n. A person who performs tasks sooner than they need to be done, particularly as a way of delaying a bigger or more stressful task.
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We precrastinators don't put things off until the last minute (well, actually, in other moods, we do that, too, but never mind). Instead, we do things sooner than they really need to be done, even if it costs us more time and energy that way, simply for the feeling of having them over with.
—Oliver Burkeman, “This column will change your life: precrastination,” The Guardian, July 05, 2014
I do almost everything before it needs to be done. I pull out my house keys 15 minutes before arriving home. At night, I turn off my car headlights long before my ride is over. I pack for trips a week before departing….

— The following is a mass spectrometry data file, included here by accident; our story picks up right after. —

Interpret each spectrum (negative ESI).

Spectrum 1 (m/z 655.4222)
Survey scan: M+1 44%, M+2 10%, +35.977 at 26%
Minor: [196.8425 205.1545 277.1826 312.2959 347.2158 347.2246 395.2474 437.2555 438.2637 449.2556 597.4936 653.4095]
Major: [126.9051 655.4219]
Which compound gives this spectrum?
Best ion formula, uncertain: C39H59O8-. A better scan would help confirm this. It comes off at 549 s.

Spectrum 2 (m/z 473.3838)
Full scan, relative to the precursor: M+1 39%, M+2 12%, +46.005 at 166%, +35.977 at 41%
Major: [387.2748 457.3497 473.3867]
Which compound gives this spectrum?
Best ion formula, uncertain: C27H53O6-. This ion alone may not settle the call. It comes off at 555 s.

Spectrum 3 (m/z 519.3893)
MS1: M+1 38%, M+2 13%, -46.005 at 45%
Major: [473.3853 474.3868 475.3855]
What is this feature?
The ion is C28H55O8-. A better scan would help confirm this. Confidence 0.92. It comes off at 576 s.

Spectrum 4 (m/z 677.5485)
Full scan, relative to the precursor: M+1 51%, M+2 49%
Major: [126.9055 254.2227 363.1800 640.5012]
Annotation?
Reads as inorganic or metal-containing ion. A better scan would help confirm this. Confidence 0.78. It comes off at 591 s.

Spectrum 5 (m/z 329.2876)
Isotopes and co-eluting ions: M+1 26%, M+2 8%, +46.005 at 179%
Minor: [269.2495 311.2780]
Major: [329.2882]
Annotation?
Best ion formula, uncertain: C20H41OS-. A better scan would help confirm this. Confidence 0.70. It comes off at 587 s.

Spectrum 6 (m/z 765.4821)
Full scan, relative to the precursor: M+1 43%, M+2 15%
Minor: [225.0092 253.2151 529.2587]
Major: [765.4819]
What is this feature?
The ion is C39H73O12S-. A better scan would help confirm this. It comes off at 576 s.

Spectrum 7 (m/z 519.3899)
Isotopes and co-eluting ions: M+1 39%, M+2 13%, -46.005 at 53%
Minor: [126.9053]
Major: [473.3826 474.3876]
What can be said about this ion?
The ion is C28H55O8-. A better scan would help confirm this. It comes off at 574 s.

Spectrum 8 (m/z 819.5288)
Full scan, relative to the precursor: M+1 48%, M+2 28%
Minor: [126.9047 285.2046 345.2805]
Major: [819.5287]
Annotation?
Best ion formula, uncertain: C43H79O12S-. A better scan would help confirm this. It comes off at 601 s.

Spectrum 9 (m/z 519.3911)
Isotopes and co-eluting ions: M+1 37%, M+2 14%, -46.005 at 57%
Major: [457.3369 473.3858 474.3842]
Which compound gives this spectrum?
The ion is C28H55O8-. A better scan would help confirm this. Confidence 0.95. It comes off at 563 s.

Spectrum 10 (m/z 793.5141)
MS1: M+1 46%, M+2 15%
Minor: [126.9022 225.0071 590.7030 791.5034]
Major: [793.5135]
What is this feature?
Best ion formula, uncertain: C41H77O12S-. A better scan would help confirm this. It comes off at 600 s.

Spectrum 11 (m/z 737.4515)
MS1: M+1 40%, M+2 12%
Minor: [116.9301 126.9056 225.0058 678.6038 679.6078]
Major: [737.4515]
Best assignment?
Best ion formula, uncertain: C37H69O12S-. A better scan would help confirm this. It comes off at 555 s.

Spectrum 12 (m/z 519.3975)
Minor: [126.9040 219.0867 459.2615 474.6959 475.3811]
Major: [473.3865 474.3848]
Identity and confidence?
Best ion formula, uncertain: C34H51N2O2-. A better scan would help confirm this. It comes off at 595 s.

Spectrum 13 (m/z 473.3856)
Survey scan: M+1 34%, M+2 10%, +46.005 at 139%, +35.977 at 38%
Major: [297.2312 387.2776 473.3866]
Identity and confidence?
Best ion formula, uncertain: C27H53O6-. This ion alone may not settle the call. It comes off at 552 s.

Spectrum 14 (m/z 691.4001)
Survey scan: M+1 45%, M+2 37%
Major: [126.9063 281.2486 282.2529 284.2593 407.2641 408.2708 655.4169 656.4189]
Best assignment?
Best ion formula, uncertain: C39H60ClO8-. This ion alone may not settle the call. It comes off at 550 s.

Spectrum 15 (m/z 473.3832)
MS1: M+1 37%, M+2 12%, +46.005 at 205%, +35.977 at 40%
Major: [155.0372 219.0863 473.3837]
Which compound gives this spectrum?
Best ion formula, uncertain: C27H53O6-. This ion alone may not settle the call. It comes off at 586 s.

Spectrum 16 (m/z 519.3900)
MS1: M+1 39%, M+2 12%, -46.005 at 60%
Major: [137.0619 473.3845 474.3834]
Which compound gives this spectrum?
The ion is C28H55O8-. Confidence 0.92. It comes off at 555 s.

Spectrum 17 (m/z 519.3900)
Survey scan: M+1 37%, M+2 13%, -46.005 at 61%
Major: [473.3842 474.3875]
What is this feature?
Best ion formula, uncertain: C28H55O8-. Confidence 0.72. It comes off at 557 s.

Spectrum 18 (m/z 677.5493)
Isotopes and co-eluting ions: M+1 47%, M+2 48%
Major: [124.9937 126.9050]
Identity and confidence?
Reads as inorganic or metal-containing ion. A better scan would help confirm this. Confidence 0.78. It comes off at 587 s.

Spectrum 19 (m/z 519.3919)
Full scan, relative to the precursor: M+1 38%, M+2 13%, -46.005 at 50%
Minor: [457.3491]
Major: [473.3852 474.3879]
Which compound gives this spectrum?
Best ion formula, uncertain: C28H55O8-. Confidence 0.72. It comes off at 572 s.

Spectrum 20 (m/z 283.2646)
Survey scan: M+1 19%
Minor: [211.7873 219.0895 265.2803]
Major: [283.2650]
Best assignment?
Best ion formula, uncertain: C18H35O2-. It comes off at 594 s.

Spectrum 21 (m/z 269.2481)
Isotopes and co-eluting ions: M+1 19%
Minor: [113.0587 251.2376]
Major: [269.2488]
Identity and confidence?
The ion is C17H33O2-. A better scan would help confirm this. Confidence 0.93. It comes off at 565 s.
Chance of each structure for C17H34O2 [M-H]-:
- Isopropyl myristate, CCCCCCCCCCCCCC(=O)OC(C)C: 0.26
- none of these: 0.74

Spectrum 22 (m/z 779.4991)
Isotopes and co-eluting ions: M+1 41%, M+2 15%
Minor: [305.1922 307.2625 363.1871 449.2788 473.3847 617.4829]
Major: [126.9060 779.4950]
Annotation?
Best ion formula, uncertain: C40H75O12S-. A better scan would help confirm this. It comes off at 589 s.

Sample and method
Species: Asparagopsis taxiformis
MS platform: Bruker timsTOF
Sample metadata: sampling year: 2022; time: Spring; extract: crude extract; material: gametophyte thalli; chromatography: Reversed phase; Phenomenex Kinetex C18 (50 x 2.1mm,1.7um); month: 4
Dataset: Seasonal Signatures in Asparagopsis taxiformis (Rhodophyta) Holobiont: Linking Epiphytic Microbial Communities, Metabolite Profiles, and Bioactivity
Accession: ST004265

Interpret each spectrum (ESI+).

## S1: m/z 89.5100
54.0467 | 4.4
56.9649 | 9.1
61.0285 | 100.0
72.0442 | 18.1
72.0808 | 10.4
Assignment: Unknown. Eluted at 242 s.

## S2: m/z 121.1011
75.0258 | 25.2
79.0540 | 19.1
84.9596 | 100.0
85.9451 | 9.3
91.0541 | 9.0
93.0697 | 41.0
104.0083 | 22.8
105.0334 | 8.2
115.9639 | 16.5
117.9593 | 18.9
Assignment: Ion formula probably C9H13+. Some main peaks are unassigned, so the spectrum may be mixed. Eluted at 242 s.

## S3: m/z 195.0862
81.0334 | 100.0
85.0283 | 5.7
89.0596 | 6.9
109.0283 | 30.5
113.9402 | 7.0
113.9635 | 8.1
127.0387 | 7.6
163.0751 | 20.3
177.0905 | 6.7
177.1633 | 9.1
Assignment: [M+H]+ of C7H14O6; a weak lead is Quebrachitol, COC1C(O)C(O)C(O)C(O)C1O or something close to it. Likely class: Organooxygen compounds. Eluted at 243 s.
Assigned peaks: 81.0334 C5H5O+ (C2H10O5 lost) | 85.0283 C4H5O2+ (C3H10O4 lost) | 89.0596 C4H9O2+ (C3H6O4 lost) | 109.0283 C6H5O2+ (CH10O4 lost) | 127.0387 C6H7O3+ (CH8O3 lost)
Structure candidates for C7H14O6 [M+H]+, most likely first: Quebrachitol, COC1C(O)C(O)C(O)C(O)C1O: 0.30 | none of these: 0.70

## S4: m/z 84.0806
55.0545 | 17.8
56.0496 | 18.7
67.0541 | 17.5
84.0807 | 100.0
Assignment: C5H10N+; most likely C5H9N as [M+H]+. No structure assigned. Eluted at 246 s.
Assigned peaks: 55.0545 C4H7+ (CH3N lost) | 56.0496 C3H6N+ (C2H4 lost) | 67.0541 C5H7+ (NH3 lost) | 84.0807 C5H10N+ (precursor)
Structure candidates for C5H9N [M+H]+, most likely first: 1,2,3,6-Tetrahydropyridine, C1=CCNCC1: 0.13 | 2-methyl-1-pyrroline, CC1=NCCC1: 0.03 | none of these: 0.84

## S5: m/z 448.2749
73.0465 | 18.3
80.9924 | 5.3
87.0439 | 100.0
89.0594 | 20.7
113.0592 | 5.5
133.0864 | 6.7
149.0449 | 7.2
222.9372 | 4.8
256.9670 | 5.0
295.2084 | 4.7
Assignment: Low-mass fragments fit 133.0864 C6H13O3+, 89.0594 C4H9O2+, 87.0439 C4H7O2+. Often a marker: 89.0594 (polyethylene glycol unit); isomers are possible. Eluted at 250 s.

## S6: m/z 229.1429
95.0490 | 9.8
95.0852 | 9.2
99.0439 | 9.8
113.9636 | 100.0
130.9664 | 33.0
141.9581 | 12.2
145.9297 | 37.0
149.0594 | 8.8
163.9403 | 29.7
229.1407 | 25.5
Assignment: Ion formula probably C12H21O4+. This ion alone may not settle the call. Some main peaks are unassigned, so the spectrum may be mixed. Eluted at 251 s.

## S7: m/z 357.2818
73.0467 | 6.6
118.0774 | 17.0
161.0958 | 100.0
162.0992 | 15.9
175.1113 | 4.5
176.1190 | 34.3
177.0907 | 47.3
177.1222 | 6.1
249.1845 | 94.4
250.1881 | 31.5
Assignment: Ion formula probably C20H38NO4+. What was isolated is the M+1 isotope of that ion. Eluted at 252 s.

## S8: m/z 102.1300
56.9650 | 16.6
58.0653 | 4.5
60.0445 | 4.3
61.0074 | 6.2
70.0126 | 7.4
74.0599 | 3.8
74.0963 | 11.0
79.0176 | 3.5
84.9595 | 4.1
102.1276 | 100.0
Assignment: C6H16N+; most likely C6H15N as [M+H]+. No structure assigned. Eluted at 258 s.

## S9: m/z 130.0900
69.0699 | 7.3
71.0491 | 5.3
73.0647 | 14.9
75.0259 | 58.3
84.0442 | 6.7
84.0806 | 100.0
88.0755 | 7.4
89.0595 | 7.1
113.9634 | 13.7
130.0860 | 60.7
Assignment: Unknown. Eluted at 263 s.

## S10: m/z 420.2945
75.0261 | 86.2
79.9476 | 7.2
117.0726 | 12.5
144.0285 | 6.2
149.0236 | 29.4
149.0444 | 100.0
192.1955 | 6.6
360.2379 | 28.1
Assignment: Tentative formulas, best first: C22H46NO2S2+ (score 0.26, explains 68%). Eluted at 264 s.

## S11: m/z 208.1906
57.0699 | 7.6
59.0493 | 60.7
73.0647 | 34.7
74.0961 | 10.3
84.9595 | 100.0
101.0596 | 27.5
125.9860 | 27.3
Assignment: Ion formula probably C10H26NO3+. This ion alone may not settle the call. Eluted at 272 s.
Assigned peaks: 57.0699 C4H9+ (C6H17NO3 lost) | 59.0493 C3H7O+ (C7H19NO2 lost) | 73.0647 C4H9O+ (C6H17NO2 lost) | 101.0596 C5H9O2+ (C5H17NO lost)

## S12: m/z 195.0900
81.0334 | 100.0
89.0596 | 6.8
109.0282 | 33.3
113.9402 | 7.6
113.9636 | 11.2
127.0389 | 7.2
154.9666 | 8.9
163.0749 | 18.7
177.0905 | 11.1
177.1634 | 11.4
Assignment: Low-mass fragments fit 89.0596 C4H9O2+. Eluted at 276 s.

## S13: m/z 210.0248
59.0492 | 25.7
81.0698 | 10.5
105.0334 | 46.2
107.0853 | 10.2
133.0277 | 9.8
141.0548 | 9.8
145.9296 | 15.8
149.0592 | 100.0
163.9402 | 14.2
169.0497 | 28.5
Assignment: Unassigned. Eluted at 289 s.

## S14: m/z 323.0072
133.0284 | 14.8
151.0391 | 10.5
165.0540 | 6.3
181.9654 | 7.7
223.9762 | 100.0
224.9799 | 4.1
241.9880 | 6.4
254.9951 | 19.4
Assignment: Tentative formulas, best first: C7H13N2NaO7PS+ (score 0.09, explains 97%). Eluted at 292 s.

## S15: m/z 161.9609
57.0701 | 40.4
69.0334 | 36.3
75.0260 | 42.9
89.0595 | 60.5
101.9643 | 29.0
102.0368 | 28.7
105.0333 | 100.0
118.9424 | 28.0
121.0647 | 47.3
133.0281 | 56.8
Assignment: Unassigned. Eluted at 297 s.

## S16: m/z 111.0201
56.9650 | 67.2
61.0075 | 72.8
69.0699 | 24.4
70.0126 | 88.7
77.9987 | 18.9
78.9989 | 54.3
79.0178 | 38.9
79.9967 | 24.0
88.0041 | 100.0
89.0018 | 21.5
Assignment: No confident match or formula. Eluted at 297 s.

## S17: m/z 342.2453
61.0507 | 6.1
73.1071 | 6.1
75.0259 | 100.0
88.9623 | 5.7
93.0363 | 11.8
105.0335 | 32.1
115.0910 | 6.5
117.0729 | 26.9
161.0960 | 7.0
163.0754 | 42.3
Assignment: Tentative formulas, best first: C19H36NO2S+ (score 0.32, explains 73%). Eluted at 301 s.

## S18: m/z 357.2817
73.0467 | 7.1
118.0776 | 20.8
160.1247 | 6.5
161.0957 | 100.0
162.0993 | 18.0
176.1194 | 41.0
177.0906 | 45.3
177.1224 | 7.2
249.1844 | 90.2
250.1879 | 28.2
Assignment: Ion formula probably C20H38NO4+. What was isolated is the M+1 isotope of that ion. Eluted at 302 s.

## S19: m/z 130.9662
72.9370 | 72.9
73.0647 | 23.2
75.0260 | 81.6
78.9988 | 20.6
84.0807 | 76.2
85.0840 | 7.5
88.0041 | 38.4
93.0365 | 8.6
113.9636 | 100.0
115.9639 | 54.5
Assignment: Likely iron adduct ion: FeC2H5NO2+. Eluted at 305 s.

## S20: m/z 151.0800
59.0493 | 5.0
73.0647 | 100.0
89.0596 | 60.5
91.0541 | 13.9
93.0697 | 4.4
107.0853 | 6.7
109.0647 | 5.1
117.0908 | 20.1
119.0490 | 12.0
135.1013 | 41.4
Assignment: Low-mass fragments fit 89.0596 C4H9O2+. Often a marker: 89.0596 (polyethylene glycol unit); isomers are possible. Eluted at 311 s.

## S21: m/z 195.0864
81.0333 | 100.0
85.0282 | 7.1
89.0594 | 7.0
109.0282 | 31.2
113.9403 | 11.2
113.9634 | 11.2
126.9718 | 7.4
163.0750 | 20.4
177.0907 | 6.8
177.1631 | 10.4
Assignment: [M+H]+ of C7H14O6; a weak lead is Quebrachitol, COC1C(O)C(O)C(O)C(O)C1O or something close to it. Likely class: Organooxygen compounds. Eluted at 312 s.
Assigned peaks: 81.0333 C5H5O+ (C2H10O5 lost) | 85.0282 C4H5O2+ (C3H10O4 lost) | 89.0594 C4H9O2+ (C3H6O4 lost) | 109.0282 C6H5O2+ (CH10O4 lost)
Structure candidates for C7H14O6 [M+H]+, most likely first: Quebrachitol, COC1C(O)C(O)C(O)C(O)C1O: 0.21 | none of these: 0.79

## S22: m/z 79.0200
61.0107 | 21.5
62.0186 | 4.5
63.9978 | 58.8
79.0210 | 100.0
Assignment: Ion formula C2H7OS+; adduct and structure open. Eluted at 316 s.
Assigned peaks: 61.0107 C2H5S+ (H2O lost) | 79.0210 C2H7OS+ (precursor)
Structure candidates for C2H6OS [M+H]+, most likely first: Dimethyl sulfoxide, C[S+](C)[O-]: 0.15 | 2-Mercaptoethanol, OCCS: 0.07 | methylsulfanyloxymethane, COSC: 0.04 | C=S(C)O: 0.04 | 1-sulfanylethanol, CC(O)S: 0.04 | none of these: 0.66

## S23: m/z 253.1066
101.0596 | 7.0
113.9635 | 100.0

I’m more a pre-precrastinator, or a pro precrastinator, which await their definitions.
—Alex Beam, “The precrastinator,” The Boston Globe, May 13, 2011
1999 (earliest)
So we asked readers to invent words that we could use in a column, thus qualifying them for submission. Numerous ideas came in, including some from Whittier College English professor Joe Price, who turned our prank into a class assignment. Among the nominees: Amy Faucher's "precrastination" (getting work done ahead of time).
—Roy Rivenburg, “Mail-bonding with our readers,” Los Angeles Times, November 26, 1999
One executive, who didn't want to be identified, describes his employees as "precrastinators." They know in advance they are going to put off work.
—David Young, “Plan on it,” Chicago Tribune, September 18, 1995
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